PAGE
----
The RNAi Therapeutics Blog takes a look at how big ag-bio firms are increasingly taking an interest in RNA interference technology.
The blog notes that a deal announced earlier this week — in which Monsanto agreed to pay Alnylam $29 million in upfront payments for access to the RNAi firm's IP — is the latest example of "an RNAi scramble in the Ag space reminiscent of what happened in RNAi therapeutics in 2006-8," when a number of big pharma firms moved into the RNAi field.
Indeed, as Daily Scan's sister publication Gene Silencing News reported earlier this year, Devgen has signed a research partnership with Syngenta under which it is using RNAi to develop insect-control approaches for crop protection; Marina Biotech has given Monsanto exclusive access to its delivery and chemistry technologies; and Monsanto is advancing an internal project to develop a strain of corn that incorporates RNAi to create resistance to the corn rootworm.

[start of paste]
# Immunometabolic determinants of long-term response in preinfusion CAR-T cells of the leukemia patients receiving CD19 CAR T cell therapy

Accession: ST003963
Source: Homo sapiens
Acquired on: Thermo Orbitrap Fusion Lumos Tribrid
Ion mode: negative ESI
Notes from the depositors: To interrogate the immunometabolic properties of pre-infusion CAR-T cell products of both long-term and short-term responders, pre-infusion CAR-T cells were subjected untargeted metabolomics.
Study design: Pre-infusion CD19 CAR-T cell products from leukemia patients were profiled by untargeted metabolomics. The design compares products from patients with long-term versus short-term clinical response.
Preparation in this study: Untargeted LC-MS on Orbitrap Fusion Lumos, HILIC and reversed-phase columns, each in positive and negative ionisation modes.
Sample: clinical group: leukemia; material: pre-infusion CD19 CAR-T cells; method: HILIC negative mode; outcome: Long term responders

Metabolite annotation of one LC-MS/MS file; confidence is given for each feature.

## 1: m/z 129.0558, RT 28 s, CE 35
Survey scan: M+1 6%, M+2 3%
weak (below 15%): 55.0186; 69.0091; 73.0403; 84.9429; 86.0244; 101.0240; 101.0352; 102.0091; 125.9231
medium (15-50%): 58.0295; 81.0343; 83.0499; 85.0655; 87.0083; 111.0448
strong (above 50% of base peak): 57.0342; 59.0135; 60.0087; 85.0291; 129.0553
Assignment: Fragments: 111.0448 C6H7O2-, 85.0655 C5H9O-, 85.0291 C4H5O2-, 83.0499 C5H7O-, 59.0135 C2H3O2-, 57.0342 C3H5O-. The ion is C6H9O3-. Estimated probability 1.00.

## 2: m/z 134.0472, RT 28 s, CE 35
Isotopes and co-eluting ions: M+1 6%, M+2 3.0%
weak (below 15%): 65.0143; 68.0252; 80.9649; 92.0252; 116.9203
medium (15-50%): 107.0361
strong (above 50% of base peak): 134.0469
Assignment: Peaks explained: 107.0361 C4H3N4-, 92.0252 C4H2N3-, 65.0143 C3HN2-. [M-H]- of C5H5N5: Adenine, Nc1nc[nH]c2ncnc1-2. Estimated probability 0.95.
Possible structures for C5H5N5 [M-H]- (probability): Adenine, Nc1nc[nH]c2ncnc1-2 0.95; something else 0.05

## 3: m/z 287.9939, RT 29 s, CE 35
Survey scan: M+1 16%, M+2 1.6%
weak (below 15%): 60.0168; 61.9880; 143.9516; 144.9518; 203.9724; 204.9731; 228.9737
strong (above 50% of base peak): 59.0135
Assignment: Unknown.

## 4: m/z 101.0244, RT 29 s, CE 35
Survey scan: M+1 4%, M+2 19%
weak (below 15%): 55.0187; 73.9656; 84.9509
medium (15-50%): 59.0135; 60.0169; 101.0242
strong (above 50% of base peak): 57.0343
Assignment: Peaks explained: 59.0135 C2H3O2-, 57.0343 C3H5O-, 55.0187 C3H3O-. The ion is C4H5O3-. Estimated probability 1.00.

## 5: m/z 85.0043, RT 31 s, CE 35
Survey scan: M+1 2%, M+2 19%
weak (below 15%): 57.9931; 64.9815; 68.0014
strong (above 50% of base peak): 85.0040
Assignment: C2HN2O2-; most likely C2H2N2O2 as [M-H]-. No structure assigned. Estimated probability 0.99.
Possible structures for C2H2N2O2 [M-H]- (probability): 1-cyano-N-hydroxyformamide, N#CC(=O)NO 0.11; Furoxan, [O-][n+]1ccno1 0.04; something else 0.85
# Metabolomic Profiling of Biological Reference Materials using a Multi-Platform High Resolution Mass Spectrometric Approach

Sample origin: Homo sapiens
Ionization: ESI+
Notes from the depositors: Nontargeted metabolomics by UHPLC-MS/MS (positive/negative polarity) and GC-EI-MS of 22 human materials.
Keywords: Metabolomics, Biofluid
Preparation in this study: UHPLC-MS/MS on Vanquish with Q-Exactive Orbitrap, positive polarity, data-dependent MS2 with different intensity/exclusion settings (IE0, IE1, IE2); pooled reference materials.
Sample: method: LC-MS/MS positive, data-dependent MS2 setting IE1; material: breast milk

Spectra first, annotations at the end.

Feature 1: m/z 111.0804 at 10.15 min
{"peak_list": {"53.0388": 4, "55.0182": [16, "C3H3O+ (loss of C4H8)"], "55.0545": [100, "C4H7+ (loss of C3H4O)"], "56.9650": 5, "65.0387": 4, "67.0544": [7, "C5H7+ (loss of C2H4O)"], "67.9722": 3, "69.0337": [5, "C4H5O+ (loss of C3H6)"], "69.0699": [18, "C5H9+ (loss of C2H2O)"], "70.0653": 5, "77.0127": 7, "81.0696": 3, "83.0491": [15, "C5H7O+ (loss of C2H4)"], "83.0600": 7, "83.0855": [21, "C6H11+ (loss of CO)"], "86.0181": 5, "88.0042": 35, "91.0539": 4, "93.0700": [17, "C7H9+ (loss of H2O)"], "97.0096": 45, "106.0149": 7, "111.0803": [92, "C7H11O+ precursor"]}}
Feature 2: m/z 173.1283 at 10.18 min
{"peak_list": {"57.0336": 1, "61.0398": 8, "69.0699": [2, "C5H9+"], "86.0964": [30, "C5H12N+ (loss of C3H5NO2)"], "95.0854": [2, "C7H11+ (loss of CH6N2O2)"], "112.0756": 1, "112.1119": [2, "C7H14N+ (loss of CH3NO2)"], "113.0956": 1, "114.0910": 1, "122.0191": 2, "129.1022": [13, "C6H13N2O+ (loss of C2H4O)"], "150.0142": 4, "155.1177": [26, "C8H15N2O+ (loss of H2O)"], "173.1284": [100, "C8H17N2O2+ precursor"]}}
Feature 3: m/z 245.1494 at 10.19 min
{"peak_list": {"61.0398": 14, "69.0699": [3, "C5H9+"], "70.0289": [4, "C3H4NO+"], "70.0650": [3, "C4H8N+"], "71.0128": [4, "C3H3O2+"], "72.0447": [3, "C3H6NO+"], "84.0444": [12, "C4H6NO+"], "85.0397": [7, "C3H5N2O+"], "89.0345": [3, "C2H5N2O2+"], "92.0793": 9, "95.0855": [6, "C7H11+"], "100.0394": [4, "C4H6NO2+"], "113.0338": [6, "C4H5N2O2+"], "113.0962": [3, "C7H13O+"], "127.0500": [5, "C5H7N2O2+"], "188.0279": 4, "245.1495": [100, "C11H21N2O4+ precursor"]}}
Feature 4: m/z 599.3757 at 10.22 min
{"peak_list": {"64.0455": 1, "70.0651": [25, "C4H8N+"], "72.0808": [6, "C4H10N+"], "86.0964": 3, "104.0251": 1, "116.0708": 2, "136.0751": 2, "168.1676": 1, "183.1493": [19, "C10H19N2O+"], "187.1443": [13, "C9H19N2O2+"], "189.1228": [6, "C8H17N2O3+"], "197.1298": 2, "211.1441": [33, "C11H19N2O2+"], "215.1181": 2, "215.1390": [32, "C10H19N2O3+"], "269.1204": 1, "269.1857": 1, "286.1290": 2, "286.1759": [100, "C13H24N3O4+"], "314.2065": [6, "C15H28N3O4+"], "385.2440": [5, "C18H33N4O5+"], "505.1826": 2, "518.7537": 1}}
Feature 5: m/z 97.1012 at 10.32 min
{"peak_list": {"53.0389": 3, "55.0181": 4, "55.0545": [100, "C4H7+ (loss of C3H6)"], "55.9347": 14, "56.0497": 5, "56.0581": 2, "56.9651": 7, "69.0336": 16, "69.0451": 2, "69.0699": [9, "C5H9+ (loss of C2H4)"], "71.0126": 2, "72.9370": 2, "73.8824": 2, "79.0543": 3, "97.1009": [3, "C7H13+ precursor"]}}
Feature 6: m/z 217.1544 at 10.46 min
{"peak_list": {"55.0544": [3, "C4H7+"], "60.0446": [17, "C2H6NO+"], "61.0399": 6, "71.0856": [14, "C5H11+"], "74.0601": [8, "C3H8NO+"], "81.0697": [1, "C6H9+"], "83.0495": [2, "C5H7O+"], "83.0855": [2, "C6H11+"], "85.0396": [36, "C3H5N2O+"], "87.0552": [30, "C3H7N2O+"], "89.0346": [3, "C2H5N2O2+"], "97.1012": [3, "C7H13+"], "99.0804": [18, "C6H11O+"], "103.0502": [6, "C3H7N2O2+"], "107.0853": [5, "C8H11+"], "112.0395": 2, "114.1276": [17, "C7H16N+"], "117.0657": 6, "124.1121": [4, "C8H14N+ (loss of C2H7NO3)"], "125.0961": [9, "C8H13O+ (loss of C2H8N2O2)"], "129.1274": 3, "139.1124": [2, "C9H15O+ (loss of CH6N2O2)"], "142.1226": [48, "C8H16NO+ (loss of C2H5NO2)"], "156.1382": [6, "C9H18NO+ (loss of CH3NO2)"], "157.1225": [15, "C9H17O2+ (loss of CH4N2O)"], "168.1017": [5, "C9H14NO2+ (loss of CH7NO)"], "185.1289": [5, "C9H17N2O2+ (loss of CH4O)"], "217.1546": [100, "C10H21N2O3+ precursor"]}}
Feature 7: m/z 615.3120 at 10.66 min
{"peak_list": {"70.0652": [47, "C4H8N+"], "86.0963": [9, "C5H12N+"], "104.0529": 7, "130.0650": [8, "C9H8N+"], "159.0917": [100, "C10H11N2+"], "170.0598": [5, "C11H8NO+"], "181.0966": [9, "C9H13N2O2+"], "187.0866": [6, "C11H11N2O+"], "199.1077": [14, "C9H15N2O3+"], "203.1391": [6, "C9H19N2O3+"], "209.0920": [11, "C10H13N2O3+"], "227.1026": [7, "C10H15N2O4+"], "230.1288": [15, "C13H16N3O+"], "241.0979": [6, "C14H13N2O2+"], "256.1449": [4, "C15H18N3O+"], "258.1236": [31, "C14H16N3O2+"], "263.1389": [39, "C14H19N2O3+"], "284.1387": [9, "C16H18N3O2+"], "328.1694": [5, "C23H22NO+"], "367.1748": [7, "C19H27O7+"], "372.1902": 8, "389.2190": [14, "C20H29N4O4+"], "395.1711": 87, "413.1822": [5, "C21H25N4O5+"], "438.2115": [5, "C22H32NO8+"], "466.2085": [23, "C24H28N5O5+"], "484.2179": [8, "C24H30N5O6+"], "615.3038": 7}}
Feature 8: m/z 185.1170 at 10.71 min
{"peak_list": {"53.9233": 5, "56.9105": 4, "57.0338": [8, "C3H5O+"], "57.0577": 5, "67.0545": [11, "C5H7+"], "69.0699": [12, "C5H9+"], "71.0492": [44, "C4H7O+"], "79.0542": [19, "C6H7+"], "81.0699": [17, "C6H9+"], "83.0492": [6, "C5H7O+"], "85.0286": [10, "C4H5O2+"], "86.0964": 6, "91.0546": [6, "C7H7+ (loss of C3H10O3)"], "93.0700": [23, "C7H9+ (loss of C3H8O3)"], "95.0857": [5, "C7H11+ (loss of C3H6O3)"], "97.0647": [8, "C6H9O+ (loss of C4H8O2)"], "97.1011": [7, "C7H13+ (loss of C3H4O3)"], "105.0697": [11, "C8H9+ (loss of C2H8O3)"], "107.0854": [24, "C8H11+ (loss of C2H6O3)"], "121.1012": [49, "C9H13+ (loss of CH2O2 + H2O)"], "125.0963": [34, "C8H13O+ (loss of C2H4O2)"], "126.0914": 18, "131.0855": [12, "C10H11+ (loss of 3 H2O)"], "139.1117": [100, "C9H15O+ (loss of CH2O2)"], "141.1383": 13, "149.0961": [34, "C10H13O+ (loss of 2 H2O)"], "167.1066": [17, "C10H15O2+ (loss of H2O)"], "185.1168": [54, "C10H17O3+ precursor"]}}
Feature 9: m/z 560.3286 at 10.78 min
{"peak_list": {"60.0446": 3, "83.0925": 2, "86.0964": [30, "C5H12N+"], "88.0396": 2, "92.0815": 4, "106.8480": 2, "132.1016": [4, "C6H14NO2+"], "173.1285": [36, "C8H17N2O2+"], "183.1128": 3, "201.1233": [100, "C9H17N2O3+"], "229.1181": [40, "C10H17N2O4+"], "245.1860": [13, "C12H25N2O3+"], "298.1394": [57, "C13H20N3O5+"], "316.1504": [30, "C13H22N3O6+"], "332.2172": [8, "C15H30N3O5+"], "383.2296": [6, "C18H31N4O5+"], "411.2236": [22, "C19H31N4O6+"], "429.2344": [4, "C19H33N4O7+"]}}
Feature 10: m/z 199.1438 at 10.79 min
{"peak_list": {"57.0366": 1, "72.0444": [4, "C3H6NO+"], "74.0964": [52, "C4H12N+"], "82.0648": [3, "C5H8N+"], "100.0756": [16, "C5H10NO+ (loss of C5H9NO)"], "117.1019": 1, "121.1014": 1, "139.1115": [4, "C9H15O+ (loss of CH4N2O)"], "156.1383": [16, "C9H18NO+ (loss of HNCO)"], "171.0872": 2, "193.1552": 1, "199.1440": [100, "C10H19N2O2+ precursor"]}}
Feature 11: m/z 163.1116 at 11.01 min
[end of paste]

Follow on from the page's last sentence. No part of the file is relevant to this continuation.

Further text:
The RNAi Therapeutics Blog adds that the need to fight corn rootworm has "dramatically increased" in recent years "as the long-standing transgenic Bacillus thurigiensis toxin-incorporating crop by Monsanto has been plagued by resistance."
The post speculates that RNAi has advantages over transgenic approaches because it "should speed up the regulatory process as RNA is Generally Regarded as Safe (GRAS) by the FDA." In addition, "unlike a toxin like Bt, the RNAi trigger can be highly specific to the targeted pest species."
Of course, the blog notes that it's still not known whether an RNAi-based approach "is technically and financially feasible in the first place."
In addition, the "RNAi history of feeding dsRNA-expressing bacteria to nematode worms" raises many of the same issues as any other transgenic technology. "While this may not be so much an environmental or health problem, you know that there are many out there that are religiously against anything 'GM', smashed windows and all."